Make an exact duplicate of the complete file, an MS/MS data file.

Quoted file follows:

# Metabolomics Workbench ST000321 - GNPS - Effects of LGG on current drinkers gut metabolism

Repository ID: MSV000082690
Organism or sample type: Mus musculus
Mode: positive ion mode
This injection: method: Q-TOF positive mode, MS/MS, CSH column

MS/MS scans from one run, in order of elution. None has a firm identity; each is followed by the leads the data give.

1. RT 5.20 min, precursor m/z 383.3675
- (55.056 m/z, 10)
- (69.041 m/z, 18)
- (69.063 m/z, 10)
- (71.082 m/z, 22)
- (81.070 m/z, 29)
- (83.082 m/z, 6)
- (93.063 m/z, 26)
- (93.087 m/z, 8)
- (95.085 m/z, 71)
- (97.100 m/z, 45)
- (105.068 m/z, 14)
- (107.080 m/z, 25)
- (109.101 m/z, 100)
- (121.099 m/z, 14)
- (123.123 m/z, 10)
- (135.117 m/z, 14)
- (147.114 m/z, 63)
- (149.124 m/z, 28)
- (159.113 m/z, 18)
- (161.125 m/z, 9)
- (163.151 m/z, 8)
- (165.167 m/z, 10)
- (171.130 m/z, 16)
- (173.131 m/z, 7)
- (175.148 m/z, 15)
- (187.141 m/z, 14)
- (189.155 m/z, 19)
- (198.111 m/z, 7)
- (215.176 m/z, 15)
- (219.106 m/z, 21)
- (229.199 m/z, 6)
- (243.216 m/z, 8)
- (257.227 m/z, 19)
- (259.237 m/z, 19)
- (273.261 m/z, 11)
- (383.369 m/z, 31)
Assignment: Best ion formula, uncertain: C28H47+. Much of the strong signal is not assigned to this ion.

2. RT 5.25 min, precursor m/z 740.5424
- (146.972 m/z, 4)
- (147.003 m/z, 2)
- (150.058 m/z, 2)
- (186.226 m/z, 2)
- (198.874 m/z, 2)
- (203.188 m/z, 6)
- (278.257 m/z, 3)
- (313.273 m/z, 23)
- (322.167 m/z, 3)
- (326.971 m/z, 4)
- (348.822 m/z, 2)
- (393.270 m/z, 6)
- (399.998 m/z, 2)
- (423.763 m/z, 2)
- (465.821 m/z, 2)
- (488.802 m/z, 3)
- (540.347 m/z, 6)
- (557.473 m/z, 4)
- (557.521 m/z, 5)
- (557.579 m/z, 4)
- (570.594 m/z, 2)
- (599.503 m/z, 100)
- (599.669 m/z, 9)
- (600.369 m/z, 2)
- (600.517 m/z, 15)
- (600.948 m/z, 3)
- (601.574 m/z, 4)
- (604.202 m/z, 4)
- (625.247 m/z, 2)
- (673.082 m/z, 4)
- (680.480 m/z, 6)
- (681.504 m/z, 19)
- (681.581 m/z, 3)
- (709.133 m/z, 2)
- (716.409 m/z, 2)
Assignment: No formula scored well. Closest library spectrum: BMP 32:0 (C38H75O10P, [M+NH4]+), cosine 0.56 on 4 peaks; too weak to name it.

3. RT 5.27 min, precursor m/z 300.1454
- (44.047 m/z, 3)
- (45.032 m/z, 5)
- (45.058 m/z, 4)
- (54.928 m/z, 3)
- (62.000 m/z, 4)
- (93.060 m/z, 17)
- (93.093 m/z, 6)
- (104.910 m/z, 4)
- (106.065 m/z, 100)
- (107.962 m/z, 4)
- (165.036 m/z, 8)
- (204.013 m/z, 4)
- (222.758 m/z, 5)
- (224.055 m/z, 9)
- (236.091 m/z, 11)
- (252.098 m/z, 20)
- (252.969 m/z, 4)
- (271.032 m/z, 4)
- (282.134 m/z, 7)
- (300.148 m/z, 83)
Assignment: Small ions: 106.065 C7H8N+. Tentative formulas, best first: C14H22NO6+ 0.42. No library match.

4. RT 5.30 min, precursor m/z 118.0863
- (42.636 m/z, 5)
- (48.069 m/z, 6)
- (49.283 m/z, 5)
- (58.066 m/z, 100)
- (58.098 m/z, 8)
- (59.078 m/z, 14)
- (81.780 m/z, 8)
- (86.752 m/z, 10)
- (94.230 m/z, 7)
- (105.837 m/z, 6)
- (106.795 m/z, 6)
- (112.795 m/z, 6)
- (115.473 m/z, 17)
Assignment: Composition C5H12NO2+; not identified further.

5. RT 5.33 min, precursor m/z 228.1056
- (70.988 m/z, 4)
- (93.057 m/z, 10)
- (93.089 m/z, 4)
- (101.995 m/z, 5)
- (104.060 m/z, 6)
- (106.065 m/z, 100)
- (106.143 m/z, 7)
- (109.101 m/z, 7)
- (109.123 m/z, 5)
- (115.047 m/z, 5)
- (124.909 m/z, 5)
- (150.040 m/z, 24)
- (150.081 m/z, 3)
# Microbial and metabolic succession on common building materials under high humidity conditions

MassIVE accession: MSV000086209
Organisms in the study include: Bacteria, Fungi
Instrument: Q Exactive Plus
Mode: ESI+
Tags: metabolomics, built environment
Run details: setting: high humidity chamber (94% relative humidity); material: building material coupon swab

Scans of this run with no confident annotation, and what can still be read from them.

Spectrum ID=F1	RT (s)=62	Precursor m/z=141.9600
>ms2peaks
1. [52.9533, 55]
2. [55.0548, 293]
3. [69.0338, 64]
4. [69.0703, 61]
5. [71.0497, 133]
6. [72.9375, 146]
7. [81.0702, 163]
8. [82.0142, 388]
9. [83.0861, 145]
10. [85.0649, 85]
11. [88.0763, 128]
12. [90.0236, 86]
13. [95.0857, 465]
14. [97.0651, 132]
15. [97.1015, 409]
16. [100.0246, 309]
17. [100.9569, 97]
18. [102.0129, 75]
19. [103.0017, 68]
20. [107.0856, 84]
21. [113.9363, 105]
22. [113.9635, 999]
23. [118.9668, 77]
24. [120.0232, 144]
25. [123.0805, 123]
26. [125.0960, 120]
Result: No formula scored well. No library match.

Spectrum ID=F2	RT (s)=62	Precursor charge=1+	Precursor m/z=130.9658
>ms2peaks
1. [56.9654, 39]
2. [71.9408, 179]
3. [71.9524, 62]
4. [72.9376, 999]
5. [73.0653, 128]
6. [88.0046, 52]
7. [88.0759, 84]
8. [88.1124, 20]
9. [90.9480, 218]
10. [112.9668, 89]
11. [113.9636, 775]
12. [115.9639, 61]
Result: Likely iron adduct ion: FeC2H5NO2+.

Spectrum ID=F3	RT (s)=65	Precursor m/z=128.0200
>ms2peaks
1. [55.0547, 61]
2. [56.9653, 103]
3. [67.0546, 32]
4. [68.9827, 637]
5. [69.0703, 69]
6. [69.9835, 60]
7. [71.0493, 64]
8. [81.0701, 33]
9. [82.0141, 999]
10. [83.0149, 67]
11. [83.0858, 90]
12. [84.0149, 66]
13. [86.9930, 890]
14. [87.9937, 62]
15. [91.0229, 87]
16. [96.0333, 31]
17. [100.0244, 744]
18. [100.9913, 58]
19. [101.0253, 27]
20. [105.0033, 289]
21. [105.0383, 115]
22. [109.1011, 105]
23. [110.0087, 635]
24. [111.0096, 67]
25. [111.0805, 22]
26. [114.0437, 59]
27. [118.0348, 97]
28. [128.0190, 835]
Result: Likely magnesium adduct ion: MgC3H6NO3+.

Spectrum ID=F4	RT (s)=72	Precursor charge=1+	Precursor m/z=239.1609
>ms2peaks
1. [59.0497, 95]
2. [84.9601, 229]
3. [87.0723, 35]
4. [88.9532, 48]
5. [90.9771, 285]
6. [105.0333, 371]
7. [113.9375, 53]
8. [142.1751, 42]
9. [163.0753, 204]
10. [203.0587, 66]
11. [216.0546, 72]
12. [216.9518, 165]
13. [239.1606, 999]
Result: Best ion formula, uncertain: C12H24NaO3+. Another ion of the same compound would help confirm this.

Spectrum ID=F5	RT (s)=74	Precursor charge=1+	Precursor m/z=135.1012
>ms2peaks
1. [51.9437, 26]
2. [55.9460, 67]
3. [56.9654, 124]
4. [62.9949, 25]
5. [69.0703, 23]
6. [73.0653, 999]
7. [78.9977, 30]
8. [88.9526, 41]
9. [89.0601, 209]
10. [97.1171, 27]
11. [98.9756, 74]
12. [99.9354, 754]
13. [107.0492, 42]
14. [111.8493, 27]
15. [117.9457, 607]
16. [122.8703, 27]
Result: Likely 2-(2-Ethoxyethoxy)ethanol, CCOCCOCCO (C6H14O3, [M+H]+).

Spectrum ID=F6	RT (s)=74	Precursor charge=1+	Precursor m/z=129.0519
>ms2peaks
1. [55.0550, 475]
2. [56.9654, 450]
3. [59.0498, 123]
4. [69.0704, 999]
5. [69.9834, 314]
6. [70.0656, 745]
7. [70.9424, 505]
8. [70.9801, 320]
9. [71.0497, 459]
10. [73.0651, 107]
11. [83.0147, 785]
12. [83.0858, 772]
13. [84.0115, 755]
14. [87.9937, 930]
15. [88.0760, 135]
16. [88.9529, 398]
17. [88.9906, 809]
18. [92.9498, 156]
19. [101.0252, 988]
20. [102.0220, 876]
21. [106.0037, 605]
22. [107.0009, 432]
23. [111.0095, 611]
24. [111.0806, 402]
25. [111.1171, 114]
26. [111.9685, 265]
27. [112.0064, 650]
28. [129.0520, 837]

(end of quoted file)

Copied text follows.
# Metabolomics Workbench ST000321 - GNPS - Effects of LGG on current drinkers gut metabolism

Repository ID: MSV000082690
Organism or sample type: Mus musculus
Mode: positive ion mode
This injection: method: Q-TOF positive mode, MS/MS, CSH column

MS/MS scans from one run, in order of elution. None has a firm identity; each is followed by the leads the data give.

1. RT 5.20 min, precursor m/z 383.3675
- (55.056 m/z, 10)
- (69.041 m/z, 18)
- (69.063 m/z, 10)
- (71.082 m/z, 22)
- (81.070 m/z, 29)
- (83.082 m/z, 6)
- (93.063 m/z, 26)
- (93.087 m/z, 8)
- (95.085 m/z, 71)
- (97.100 m/z, 45)
- (105.068 m/z, 14)
- (107.080 m/z, 25)
- (109.101 m/z, 100)
- (121.099 m/z, 14)
- (123.123 m/z, 10)
- (135.117 m/z, 14)
- (147.114 m/z, 63)
- (149.124 m/z, 28)
- (159.113 m/z, 18)
- (161.125 m/z, 9)
- (163.151 m/z, 8)
- (165.167 m/z, 10)
- (171.130 m/z, 16)
- (173.131 m/z, 7)
- (175.148 m/z, 15)
- (187.141 m/z, 14)
- (189.155 m/z, 19)
- (198.111 m/z, 7)
- (215.176 m/z, 15)
- (219.106 m/z, 21)
- (229.199 m/z, 6)
- (243.216 m/z, 8)
- (257.227 m/z, 19)
- (259.237 m/z, 19)
- (273.261 m/z, 11)
- (383.369 m/z, 31)
Assignment: Best ion formula, uncertain: C28H47+. Much of the strong signal is not assigned to this ion.

2. RT 5.25 min, precursor m/z 740.5424
- (146.972 m/z, 4)
- (147.003 m/z, 2)
- (150.058 m/z, 2)
- (186.226 m/z, 2)
- (198.874 m/z, 2)
- (203.188 m/z, 6)
- (278.257 m/z, 3)
- (313.273 m/z, 23)
- (322.167 m/z, 3)
- (326.971 m/z, 4)
- (348.822 m/z, 2)
- (393.270 m/z, 6)
- (399.998 m/z, 2)
- (423.763 m/z, 2)
- (465.821 m/z, 2)
- (488.802 m/z, 3)
- (540.347 m/z, 6)
- (557.473 m/z, 4)
- (557.521 m/z, 5)
- (557.579 m/z, 4)
- (570.594 m/z, 2)
- (599.503 m/z, 100)
- (599.669 m/z, 9)
- (600.369 m/z, 2)
- (600.517 m/z, 15)
- (600.948 m/z, 3)
- (601.574 m/z, 4)
- (604.202 m/z, 4)
- (625.247 m/z, 2)
- (673.082 m/z, 4)
- (680.480 m/z, 6)
- (681.504 m/z, 19)
- (681.581 m/z, 3)
- (709.133 m/z, 2)
- (716.409 m/z, 2)
Assignment: No formula scored well. Closest library spectrum: BMP 32:0 (C38H75O10P, [M+NH4]+), cosine 0.56 on 4 peaks; too weak to name it.

3. RT 5.27 min, precursor m/z 300.1454
- (44.047 m/z, 3)
- (45.032 m/z, 5)
- (45.058 m/z, 4)
- (54.928 m/z, 3)
- (62.000 m/z, 4)
- (93.060 m/z, 17)
- (93.093 m/z, 6)
- (104.910 m/z, 4)
- (106.065 m/z, 100)
- (107.962 m/z, 4)
- (165.036 m/z, 8)
- (204.013 m/z, 4)
- (222.758 m/z, 5)
- (224.055 m/z, 9)
- (236.091 m/z, 11)
- (252.098 m/z, 20)
- (252.969 m/z, 4)
- (271.032 m/z, 4)
- (282.134 m/z, 7)
- (300.148 m/z, 83)
Assignment: Small ions: 106.065 C7H8N+. Tentative formulas, best first: C14H22NO6+ 0.42. No library match.

4. RT 5.30 min, precursor m/z 118.0863
- (42.636 m/z, 5)
- (48.069 m/z, 6)
- (49.283 m/z, 5)
- (58.066 m/z, 100)
- (58.098 m/z, 8)
- (59.078 m/z, 14)
- (81.780 m/z, 8)
- (86.752 m/z, 10)
- (94.230 m/z, 7)
- (105.837 m/z, 6)
- (106.795 m/z, 6)
- (112.795 m/z, 6)
- (115.473 m/z, 17)
Assignment: Composition C5H12NO2+; not identified further.

5. RT 5.33 min, precursor m/z 228.1056
- (70.988 m/z, 4)
- (93.057 m/z, 10)
- (93.089 m/z, 4)
- (101.995 m/z, 5)
- (104.060 m/z, 6)
- (106.065 m/z, 100)
- (106.143 m/z, 7)
- (109.101 m/z, 7)
- (109.123 m/z, 5)
- (115.047 m/z, 5)
- (124.909 m/z, 5)
- (150.040 m/z, 24)
- (150.081 m/z, 3)
# Microbial and metabolic succession on common building materials under high humidity conditions

MassIVE accession: MSV000086209
Organisms in the study include: Bacteria, Fungi
Instrument: Q Exactive Plus
Mode: ESI+
Tags: metabolomics, built environment
Run details: setting: high humidity chamber (94% relative humidity); material: building material coupon swab

Scans of this run with no confident annotation, and what can still be read from them.

Spectrum ID=F1	RT (s)=62	Precursor m/z=141.9600
>ms2peaks
1. [52.9533, 55]
2. [55.0548, 293]
3. [69.0338, 64]
4. [69.0703, 61]
5. [71.0497, 133]
6. [72.9375, 146]
7. [81.0702, 163]
8. [82.0142, 388]
9. [83.0861, 145]
10. [85.0649, 85]
11. [88.0763, 128]
12. [90.0236, 86]
13. [95.0857, 465]
14. [97.0651, 132]
15. [97.1015, 409]
16. [100.0246, 309]
17. [100.9569, 97]
18. [102.0129, 75]
19. [103.0017, 68]
20. [107.0856, 84]
21. [113.9363, 105]
22. [113.9635, 999]
23. [118.9668, 77]
24. [120.0232, 144]
25. [123.0805, 123]
26. [125.0960, 120]
Result: No formula scored well. No library match.

Spectrum ID=F2	RT (s)=62	Precursor charge=1+	Precursor m/z=130.9658
>ms2peaks
1. [56.9654, 39]
2. [71.9408, 179]
3. [71.9524, 62]
4. [72.9376, 999]
5. [73.0653, 128]
6. [88.0046, 52]
7. [88.0759, 84]
8. [88.1124, 20]
9. [90.9480, 218]
10. [112.9668, 89]
11. [113.9636, 775]
12. [115.9639, 61]
Result: Likely iron adduct ion: FeC2H5NO2+.

Spectrum ID=F3	RT (s)=65	Precursor m/z=128.0200
>ms2peaks
1. [55.0547, 61]
2. [56.9653, 103]
3. [67.0546, 32]
4. [68.9827, 637]
5. [69.0703, 69]
6. [69.9835, 60]
7. [71.0493, 64]
8. [81.0701, 33]
9. [82.0141, 999]
10. [83.0149, 67]
11. [83.0858, 90]
12. [84.0149, 66]
13. [86.9930, 890]
14. [87.9937, 62]
15. [91.0229, 87]
16. [96.0333, 31]
17. [100.0244, 744]
18. [100.9913, 58]
19. [101.0253, 27]
20. [105.0033, 289]
21. [105.0383, 115]
22. [109.1011, 105]
23. [110.0087, 635]
24. [111.0096, 67]
25. [111.0805, 22]
26. [114.0437, 59]
27. [118.0348, 97]
28. [128.0190, 835]
Result: Likely magnesium adduct ion: MgC3H6NO3+.

Spectrum ID=F4	RT (s)=72	Precursor charge=1+	Precursor m/z=239.1609
>ms2peaks
1. [59.0497, 95]
2. [84.9601, 229]
3. [87.0723, 35]
4. [88.9532, 48]
5. [90.9771, 285]
6. [105.0333, 371]
7. [113.9375, 53]
8. [142.1751, 42]
9. [163.0753, 204]
10. [203.0587, 66]
11. [216.0546, 72]
12. [216.9518, 165]
13. [239.1606, 999]
Result: Best ion formula, uncertain: C12H24NaO3+. Another ion of the same compound would help confirm this.

Spectrum ID=F5	RT (s)=74	Precursor charge=1+	Precursor m/z=135.1012
>ms2peaks
1. [51.9437, 26]
2. [55.9460, 67]
3. [56.9654, 124]
4. [62.9949, 25]
5. [69.0703, 23]
6. [73.0653, 999]
7. [78.9977, 30]
8. [88.9526, 41]
9. [89.0601, 209]
10. [97.1171, 27]
11. [98.9756, 74]
12. [99.9354, 754]
13. [107.0492, 42]
14. [111.8493, 27]
15. [117.9457, 607]
16. [122.8703, 27]
Result: Likely 2-(2-Ethoxyethoxy)ethanol, CCOCCOCCO (C6H14O3, [M+H]+).

Spectrum ID=F6	RT (s)=74	Precursor charge=1+	Precursor m/z=129.0519
>ms2peaks
1. [55.0550, 475]
2. [56.9654, 450]
3. [59.0498, 123]
4. [69.0704, 999]
5. [69.9834, 314]
6. [70.0656, 745]
7. [70.9424, 505]
8. [70.9801, 320]
9. [71.0497, 459]
10. [73.0651, 107]
11. [83.0147, 785]
12. [83.0858, 772]
13. [84.0115, 755]
14. [87.9937, 930]
15. [88.0760, 135]
16. [88.9529, 398]
17. [88.9906, 809]
18. [92.9498, 156]
19. [101.0252, 988]
20. [102.0220, 876]
21. [106.0037, 605]
22. [107.0009, 432]
23. [111.0095, 611]
24. [111.0806, 402]
25. [111.1171, 114]
26. [111.9685, 265]
27. [112.0064, 650]
28. [129.0520, 837]